Oregon Health & Science University ophthalmologist, scientist and inventor David Huang, M.D., Ph.D., has received the United States’ highest honor for technological achievement.
President Joe Biden today presented Huang and others with the National Medal of Technology and Innovation for developing the imaging technology known as optical coherence tomography, or OCT, which routinely helps prevent blindness. James G. Fujimoto, Ph.D., and Eric A. Swanson, M.S., of the Massachusetts Institute of Technology and co-inventors of OCT with Huang, were also honored at the White House ceremony.
The medal recognizes “American innovators whose vision, intellect, creativity, and determination have strengthened America’s economy and improved our quality of life,” the White House said in an announcement. Established by Congress and administered by the U.S. Patent and Trademark Office, the first Medal of Technology and Innovation was presented in 1985.
The last time the White House bestowed the award was in 2015. At today’s ceremony, 12 individuals received the National Medal of Technology and Innovation. Nine others were also given the National Medal of Science, the nation’s highest scientific honor.
“You’re literally changing the world for the better,” President Biden told Huang and other honorees. A video of the full ceremony is available online.
OCT has transformed the way eye disease is diagnosed and managed. It enables ophthalmologists and optometrists to identify vision-threatening disease early, and often before patients experience symptoms.
OCT is used in more than 30 million imaging procedures worldwide each year to diagnose and treat the leading causes of blindness, including macular degeneration, diabetic retinopathy and glaucoma. In addition to the eye, OCT is used for medical conditions involving the heart, brain, skin, digestive tract and more. Cardiovascular specialists increasingly use it to evaluate plaque buildup and guide stent placement inside blocked arteries. OCT also helps diagnose skin cancer and measure neurodegeneration from multiple sclerosis and other neurologic conditions.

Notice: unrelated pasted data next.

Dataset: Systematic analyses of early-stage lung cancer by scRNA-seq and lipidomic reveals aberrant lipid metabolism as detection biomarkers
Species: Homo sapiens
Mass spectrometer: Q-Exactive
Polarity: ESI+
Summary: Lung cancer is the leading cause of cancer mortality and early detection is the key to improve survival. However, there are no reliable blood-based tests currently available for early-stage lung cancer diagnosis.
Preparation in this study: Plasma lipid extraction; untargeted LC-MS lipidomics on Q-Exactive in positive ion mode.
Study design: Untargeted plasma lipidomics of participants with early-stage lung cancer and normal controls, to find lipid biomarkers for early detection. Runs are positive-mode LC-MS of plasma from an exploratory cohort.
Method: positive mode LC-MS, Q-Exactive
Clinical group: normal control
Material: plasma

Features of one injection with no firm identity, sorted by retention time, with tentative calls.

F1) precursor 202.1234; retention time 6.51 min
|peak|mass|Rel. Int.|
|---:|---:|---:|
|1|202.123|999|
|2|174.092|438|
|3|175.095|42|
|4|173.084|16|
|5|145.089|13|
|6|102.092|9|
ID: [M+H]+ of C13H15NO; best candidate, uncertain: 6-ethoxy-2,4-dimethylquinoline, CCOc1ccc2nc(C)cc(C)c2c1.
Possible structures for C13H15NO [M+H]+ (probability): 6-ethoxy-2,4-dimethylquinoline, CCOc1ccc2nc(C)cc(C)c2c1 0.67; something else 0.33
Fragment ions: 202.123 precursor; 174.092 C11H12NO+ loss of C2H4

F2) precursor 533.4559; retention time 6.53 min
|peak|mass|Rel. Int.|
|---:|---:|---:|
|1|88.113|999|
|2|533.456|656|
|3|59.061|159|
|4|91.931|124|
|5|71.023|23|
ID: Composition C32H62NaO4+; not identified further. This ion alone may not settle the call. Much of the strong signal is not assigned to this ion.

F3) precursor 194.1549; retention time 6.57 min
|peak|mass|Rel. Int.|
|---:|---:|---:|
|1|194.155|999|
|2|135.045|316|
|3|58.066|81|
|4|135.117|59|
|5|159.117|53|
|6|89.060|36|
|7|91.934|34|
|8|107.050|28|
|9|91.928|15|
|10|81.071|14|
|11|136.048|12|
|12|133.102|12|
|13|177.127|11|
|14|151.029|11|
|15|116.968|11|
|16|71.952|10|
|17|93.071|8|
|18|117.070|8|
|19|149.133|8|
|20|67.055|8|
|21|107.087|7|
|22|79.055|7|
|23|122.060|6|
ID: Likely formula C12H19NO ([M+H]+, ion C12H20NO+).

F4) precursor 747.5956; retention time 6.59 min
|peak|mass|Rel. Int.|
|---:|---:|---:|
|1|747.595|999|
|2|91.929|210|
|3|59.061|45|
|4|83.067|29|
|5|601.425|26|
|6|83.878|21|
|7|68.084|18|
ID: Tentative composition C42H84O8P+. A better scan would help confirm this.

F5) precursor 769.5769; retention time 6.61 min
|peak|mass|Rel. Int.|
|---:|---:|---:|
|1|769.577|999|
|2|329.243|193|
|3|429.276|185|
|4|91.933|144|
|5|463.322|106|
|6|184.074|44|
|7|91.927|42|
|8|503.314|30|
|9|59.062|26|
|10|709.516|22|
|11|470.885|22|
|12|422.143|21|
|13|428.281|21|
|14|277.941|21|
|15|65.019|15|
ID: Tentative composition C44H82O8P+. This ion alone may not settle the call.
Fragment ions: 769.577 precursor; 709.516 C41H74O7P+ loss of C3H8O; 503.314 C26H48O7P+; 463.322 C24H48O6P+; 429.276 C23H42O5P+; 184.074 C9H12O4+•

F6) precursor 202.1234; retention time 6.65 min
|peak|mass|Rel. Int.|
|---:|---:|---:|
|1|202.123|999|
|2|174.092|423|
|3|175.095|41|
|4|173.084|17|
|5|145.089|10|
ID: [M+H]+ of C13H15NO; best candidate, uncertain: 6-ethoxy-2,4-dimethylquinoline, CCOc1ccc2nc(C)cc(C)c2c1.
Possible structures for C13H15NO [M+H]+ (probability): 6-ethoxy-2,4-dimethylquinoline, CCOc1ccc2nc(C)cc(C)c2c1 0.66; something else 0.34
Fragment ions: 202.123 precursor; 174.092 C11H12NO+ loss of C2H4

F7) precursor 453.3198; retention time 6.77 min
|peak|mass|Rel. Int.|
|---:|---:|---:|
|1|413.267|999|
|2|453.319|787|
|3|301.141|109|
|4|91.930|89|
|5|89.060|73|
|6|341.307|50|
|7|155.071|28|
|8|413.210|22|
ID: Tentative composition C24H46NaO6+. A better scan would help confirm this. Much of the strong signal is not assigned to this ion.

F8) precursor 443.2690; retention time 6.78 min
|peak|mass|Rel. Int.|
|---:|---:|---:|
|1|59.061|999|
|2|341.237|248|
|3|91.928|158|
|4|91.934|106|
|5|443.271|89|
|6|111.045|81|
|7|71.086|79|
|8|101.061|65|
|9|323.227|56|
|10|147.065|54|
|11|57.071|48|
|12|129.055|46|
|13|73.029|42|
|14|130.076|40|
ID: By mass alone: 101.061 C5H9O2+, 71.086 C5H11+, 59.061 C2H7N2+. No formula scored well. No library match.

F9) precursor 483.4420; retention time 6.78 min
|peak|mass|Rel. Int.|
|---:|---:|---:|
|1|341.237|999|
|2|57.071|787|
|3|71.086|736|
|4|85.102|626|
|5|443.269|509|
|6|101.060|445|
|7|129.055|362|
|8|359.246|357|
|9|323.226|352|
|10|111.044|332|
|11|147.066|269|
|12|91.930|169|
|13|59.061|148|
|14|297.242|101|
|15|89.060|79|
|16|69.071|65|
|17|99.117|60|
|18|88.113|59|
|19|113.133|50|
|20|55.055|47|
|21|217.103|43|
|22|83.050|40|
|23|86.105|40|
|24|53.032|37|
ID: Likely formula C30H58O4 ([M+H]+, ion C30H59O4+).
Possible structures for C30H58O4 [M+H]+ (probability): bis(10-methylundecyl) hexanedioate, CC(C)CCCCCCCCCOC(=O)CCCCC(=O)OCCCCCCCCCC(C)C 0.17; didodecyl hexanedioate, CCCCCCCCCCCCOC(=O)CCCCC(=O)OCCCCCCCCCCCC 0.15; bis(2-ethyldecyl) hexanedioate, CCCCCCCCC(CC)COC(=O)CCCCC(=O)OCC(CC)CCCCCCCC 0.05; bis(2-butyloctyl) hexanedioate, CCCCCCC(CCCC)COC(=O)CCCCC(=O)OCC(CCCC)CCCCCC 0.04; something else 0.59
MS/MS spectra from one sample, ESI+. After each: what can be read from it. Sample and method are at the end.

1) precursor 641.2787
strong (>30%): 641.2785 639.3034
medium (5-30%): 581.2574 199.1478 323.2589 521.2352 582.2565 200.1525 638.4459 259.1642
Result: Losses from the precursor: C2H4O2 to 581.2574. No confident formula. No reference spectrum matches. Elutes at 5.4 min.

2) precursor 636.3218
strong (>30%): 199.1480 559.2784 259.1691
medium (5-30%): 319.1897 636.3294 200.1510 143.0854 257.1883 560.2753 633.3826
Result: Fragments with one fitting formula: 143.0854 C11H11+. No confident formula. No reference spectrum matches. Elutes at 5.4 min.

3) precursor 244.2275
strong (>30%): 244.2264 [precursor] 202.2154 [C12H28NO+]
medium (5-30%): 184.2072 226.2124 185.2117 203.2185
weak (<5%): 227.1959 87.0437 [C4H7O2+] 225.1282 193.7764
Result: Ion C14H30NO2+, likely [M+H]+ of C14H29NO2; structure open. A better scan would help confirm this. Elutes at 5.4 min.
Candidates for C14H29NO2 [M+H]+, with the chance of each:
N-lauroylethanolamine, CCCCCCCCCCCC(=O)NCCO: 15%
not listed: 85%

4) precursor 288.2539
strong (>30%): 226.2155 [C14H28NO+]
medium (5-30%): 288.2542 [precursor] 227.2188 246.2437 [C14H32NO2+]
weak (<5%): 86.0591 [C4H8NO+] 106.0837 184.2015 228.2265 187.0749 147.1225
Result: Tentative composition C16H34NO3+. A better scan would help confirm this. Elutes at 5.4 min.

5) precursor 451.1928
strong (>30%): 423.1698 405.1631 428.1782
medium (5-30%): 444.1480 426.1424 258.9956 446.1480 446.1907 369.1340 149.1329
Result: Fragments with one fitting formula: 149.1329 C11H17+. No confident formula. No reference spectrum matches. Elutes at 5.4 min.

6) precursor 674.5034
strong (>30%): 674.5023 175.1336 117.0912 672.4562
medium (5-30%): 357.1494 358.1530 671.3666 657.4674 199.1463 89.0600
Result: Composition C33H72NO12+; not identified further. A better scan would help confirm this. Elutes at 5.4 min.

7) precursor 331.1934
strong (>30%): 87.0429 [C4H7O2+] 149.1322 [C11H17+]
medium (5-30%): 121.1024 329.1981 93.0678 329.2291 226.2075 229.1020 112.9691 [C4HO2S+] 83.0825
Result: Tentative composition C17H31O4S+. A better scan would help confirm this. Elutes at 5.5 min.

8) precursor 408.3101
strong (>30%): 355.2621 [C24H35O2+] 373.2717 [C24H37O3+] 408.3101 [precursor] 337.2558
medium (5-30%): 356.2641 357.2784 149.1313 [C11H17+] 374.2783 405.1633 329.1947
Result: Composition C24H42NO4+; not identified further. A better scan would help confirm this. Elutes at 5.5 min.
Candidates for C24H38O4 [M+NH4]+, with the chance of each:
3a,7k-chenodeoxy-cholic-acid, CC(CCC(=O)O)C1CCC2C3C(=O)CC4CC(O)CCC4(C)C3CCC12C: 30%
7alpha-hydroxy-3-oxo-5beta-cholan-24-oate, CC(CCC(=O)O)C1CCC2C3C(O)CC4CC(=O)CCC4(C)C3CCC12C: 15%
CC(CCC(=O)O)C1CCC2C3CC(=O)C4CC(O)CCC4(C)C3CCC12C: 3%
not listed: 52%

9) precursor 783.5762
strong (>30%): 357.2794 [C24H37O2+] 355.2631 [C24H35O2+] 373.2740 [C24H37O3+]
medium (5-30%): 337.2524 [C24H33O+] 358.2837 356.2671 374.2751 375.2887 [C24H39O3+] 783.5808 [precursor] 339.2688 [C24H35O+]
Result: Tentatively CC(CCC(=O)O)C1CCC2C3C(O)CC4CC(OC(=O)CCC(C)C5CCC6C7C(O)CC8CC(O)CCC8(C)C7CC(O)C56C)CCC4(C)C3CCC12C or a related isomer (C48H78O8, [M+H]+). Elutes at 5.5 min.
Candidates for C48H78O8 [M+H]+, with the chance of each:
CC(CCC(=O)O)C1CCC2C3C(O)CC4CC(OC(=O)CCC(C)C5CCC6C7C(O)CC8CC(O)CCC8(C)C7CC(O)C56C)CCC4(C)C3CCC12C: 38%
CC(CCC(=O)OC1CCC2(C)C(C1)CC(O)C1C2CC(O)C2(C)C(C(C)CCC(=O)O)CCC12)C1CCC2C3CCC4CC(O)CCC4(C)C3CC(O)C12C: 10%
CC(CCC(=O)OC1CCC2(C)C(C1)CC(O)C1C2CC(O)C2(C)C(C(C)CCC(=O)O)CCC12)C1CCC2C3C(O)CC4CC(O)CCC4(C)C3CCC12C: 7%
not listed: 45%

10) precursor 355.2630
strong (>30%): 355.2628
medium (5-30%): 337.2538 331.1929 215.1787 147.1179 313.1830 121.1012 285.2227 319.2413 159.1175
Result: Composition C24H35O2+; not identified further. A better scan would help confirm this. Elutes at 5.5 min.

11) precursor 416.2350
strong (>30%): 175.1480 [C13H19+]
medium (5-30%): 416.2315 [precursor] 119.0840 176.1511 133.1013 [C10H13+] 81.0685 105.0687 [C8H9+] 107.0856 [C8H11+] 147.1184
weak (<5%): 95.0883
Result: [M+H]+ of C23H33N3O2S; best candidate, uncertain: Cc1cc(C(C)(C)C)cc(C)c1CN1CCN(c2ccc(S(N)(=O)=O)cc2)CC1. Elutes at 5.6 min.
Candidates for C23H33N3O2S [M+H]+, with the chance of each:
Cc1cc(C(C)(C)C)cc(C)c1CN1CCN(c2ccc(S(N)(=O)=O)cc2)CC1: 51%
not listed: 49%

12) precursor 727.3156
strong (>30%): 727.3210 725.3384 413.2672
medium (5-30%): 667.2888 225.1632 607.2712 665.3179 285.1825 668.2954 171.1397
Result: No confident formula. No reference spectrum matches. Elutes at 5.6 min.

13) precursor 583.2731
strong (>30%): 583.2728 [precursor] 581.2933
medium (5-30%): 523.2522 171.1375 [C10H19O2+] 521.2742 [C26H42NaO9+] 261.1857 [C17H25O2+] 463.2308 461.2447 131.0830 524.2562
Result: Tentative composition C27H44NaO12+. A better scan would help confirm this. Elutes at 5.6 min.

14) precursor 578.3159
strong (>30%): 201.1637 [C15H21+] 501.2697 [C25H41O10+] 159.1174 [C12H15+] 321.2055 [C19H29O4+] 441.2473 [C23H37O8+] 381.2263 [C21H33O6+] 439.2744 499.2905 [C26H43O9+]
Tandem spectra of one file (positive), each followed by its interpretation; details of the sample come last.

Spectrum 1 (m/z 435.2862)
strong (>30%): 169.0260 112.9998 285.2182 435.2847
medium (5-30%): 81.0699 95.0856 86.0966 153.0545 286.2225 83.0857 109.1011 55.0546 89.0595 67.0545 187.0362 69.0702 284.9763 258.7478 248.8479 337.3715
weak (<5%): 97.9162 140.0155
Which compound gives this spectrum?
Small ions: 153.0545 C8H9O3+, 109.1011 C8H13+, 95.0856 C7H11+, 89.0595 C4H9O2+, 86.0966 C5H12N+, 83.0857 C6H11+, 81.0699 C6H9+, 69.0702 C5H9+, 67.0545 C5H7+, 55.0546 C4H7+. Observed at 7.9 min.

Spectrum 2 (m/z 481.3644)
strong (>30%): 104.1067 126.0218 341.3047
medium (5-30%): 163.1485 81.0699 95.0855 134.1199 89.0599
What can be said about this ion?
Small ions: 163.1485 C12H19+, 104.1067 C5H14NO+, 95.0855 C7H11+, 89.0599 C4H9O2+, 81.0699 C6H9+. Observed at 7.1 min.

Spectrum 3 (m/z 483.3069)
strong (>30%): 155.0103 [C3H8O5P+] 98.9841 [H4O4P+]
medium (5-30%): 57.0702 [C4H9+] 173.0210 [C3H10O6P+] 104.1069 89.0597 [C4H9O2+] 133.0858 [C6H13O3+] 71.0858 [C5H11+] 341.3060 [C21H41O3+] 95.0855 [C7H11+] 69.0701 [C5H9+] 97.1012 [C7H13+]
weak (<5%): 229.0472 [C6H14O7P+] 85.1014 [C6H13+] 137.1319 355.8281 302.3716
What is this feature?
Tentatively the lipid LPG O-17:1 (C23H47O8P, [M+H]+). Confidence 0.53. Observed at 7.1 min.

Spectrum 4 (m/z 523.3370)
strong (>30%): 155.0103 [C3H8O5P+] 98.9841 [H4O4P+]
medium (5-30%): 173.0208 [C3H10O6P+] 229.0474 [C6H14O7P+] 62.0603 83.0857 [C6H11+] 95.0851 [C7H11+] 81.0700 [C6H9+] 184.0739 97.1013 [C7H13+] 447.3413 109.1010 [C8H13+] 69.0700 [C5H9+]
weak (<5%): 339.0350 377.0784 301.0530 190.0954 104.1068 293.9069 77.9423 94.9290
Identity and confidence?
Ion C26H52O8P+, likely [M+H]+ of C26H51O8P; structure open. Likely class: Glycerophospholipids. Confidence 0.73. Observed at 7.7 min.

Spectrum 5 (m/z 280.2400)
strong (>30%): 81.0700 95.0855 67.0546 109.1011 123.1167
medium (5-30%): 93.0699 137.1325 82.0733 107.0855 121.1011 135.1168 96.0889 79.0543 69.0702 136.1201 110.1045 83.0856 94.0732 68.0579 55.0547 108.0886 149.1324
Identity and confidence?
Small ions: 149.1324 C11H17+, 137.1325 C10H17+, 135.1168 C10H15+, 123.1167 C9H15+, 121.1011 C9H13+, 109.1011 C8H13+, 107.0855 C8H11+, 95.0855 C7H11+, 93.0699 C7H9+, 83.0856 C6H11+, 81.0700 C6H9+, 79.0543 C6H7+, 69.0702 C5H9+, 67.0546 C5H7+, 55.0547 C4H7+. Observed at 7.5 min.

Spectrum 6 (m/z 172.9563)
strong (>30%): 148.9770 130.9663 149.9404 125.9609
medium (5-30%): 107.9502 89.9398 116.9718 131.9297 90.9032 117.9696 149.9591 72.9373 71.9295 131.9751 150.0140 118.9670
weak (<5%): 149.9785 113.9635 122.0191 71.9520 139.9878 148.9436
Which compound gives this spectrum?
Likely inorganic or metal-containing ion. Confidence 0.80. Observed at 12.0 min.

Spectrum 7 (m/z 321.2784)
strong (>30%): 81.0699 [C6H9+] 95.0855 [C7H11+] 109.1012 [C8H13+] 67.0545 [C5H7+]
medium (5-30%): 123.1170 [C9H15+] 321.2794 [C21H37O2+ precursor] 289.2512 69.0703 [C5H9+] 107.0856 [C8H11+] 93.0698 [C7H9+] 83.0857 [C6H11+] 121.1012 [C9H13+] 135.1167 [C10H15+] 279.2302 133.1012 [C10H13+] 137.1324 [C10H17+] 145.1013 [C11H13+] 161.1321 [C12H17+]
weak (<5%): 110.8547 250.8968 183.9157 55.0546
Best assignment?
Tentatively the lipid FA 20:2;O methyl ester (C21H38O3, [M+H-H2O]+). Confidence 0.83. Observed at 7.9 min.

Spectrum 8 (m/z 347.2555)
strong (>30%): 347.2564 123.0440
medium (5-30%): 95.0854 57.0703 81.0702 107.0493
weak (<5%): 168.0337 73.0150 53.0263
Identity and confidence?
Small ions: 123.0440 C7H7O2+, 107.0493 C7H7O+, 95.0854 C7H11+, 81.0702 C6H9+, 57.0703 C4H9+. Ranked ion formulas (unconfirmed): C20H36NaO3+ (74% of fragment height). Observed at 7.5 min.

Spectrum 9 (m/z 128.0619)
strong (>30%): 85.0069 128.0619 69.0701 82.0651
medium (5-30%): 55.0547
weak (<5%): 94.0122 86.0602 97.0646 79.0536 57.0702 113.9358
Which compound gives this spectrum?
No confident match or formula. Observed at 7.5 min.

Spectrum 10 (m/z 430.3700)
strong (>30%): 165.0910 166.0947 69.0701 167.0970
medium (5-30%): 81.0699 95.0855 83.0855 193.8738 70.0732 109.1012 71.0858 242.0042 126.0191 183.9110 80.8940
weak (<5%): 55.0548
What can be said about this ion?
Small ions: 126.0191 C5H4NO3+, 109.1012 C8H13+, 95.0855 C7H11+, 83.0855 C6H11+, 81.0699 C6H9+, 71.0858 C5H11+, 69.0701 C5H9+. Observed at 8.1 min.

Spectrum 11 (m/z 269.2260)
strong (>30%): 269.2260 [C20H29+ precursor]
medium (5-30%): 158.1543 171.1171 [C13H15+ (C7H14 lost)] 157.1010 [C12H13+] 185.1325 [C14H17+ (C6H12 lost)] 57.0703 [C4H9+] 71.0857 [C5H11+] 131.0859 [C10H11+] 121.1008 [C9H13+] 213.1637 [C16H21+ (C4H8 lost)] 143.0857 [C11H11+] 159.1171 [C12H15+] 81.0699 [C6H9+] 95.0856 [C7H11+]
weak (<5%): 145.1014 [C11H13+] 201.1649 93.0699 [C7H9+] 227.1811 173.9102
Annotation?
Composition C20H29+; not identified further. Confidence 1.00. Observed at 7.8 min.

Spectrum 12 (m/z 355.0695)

Huang, Fujimoto and Swanson invented OCT in the early 1990s, when Huang was an M.D./Ph.D. student working in Fujimoto’s MIT lab. Last month, the trio also received the 2023 Lasker-DeBakey Clinical Medical Research Award for their work on the imaging technology.
Huang holds 42 patents and has published more than 300 peer-reviewed scientific articles, which have been cited more than 40,000 times in scientific articles. He is an elected member of the National Academy of Engineering and a fellow of several professional organizations, including the American Academy of Inventors and the Association for Research in Vision and Ophthalmology.
Huang is the director of research, associate director and Wold Family Chair in Ophthalmic Imaging at the OHSU Casey Eye Institute. He is also a professor ophthalmology and biomedical engineering in the OHSU School of Medicine.